The Impact of Candida rugosa Lipase in the Gut Microbiome in Health and Alzheimer’s Disease and Identification of Allosteric Modulators

Menden, Ariane (2021). The Impact of Candida rugosa Lipase in the Gut Microbiome in Health and Alzheimer’s Disease and Identification of Allosteric Modulators. PhD thesis The Open University.



Alzheimer’s disease (AD) affects more than 50 million people worldwide. Despite the continual identification of new disease features, treatment options are limited due to failure of clinical trials to identify effective treatments. Consequently, novel therapeutic strategies arising from other areas of research, such as the gut microbiome, are being considered due to their potential to modulate AD pathology. The gut microbiome is regarded as a symbiotic physiological regulator of human health via the bidirectional gut–brain axes. Several studies have revealed a persistent compositional imbalance in the gut microbiome of both AD patients and in animal models of AD potentially contributing to AD pathology. Conversely, it has been suggested that normalization of the gut microbial composition might ameliorate AD pathology in animal models and in humans. In healthy individuals, shifts of the gut microbiota primarily occur in response to dietary changes such as administration of exogenous enzymes. These enzymes can evoke shifts in the composition of the gut microbiota by increasing enzymatic activity in the digestive tract and therefore the release of metabolites from dietary macromolecules. Lipases are one subclass of digestive enzymes which can elevate gut availability of fatty acids and glycerol. Some of these cleavage products can promote growth and metabolite production of specific bacterial species changing the gut microbial composition. Hence, we hypothesized that
“Oral administration of an exogenous lipase in AP/PS1 mice normalizes gut microbiome and metabolite composition, and rescues AD pathology and aberrant behavior”.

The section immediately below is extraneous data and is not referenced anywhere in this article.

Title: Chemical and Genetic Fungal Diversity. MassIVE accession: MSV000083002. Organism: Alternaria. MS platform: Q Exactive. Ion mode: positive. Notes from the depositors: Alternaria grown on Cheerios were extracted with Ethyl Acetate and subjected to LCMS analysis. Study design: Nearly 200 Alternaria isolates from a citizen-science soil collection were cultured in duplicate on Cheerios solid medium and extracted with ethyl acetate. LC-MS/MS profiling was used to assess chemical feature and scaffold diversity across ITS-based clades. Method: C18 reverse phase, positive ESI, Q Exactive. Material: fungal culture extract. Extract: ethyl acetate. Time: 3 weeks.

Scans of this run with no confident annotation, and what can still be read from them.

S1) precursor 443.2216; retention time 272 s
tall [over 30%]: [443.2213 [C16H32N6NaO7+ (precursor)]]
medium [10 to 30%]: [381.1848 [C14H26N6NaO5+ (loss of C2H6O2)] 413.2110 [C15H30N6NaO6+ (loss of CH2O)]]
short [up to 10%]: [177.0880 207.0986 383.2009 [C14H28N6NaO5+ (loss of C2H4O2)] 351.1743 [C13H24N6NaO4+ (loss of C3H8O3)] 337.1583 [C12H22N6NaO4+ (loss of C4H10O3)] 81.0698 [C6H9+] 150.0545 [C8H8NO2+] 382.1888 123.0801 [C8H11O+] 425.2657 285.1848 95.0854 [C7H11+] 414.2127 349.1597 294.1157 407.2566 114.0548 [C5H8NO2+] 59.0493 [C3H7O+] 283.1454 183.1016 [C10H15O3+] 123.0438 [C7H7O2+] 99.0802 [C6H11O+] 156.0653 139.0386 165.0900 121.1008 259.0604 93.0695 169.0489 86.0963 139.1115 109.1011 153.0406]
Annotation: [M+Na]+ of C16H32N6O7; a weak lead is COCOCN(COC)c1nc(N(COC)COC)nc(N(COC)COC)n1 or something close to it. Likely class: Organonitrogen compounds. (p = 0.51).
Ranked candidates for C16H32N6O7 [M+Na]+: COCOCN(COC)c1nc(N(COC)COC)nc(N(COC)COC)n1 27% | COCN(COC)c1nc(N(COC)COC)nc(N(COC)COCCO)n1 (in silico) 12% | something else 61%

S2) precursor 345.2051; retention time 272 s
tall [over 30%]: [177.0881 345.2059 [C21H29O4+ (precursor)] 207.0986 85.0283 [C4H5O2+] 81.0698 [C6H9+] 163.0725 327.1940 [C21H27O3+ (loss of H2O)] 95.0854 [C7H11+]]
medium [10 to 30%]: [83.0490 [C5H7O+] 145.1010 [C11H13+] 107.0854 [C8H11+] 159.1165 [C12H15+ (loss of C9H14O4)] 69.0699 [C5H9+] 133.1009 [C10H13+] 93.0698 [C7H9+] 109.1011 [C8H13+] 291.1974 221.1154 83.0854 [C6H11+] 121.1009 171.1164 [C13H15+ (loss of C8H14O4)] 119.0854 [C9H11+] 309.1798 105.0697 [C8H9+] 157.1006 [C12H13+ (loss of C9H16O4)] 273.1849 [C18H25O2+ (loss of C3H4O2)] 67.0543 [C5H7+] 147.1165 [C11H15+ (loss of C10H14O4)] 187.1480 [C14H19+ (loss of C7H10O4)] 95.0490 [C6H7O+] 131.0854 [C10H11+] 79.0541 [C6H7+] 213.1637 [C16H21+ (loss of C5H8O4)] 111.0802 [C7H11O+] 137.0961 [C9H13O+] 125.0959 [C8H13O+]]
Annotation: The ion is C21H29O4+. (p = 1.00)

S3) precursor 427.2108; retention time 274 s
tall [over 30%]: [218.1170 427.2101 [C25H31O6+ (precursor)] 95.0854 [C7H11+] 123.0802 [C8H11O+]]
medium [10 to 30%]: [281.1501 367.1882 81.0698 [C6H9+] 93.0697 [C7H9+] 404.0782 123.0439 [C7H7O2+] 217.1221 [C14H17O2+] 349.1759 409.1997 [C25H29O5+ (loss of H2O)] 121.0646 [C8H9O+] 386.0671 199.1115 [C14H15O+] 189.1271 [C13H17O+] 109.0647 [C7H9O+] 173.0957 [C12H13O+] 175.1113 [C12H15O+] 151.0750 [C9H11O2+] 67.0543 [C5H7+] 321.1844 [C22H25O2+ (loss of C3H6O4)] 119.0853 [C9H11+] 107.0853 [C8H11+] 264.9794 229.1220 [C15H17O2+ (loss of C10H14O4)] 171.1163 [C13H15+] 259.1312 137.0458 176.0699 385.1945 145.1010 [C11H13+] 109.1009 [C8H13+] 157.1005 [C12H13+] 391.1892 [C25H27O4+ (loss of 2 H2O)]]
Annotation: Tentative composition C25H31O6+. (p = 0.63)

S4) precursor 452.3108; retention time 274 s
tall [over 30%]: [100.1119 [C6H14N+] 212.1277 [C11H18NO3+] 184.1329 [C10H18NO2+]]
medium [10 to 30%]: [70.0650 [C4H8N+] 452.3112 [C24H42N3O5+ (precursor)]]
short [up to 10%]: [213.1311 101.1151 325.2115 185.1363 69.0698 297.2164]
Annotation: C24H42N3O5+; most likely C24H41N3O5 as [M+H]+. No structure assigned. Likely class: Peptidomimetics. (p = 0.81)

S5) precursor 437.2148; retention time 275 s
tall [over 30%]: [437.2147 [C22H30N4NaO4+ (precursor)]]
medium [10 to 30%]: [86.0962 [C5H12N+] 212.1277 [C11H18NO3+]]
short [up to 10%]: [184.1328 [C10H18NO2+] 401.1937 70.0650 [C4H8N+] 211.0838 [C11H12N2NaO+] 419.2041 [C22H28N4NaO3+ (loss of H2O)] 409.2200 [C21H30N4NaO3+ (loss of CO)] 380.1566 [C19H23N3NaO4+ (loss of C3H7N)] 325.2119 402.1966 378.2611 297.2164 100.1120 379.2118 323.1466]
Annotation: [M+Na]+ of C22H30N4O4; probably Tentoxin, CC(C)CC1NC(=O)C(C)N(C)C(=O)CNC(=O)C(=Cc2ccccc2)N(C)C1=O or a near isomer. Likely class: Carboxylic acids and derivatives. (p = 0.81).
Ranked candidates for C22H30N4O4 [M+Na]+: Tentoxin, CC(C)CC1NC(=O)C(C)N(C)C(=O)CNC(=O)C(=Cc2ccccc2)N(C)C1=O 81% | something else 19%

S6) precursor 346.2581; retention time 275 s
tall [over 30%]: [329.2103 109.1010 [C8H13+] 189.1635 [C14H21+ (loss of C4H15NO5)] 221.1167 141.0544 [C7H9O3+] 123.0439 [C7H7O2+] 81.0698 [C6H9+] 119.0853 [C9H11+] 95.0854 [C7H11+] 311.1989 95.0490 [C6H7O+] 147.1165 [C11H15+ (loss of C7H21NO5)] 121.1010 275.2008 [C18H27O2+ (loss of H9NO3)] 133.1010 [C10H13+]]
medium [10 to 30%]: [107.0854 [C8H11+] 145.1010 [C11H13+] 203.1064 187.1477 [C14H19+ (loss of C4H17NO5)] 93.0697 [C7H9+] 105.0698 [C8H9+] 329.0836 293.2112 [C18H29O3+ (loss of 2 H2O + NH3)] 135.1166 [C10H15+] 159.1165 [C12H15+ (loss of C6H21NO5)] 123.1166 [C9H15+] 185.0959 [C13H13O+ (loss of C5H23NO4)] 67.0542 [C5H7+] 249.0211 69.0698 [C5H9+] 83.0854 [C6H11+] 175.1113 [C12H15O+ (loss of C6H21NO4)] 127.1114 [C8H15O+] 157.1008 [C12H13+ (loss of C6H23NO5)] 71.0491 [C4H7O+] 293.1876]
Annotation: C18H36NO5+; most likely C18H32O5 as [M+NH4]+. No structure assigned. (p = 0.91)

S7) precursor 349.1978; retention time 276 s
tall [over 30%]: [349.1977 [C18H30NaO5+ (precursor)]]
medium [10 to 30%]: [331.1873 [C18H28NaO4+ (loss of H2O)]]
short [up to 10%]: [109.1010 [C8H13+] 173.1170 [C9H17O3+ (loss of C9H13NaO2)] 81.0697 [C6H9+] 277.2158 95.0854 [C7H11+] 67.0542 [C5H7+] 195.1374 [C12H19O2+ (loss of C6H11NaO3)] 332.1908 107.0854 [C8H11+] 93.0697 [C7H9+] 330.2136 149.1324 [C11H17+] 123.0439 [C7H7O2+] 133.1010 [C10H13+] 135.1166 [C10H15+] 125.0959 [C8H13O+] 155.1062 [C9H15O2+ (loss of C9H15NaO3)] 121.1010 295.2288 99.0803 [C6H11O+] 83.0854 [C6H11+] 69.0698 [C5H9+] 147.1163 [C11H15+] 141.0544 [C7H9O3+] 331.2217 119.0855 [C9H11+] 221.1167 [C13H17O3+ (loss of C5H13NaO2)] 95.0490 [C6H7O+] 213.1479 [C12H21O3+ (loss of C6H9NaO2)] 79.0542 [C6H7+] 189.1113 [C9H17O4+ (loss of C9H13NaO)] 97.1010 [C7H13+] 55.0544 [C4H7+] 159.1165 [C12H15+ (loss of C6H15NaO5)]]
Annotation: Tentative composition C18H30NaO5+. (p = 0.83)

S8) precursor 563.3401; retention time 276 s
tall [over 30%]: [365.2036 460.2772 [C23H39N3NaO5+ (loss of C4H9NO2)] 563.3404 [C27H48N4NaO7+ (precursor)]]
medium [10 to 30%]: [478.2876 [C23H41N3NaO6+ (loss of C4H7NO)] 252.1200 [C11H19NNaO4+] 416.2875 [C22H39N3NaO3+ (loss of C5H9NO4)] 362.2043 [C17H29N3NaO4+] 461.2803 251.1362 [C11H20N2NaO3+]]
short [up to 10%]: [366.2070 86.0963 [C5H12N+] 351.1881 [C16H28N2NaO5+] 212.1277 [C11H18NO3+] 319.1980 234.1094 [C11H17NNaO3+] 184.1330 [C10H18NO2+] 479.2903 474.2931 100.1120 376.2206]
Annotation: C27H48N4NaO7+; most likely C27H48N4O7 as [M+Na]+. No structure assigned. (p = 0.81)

To this end, three hypotheses were examined: (1) Oral lipase administration in C67BL/6J (Wt) mice will alter free fatty acid and glycerol release in the gut; (2) oral lipase administration in APPsw/PS1-de9 (APP/PS1) mice will normalize the gut microbiota and metabolite composition that correlates with improved AD-like pathology; and (3) that a combined use of a positive allosteric modulator with the exogenous lipase will enhance the expected effects from hypotheses (1) and (2).

The studies revealed that exogenous lipase administration is correlated with normalization of gut microbiome and metabolite composition in Wt and APP/PS1 animals. Furthermore, administration of exogenous lipase correlated with reduced AD-like pathology and behavior in APP/PS1 animals. In addition, we provided evidence that the treatment-dependent shifts in the gut microbiome and metabolite composition of APP/PS1 mice caused the observed improvement of memory in these animals. Collectively, this work advances our understanding of how CRL could be used to reduce AD pathology and might present novel treatment options for AD patients.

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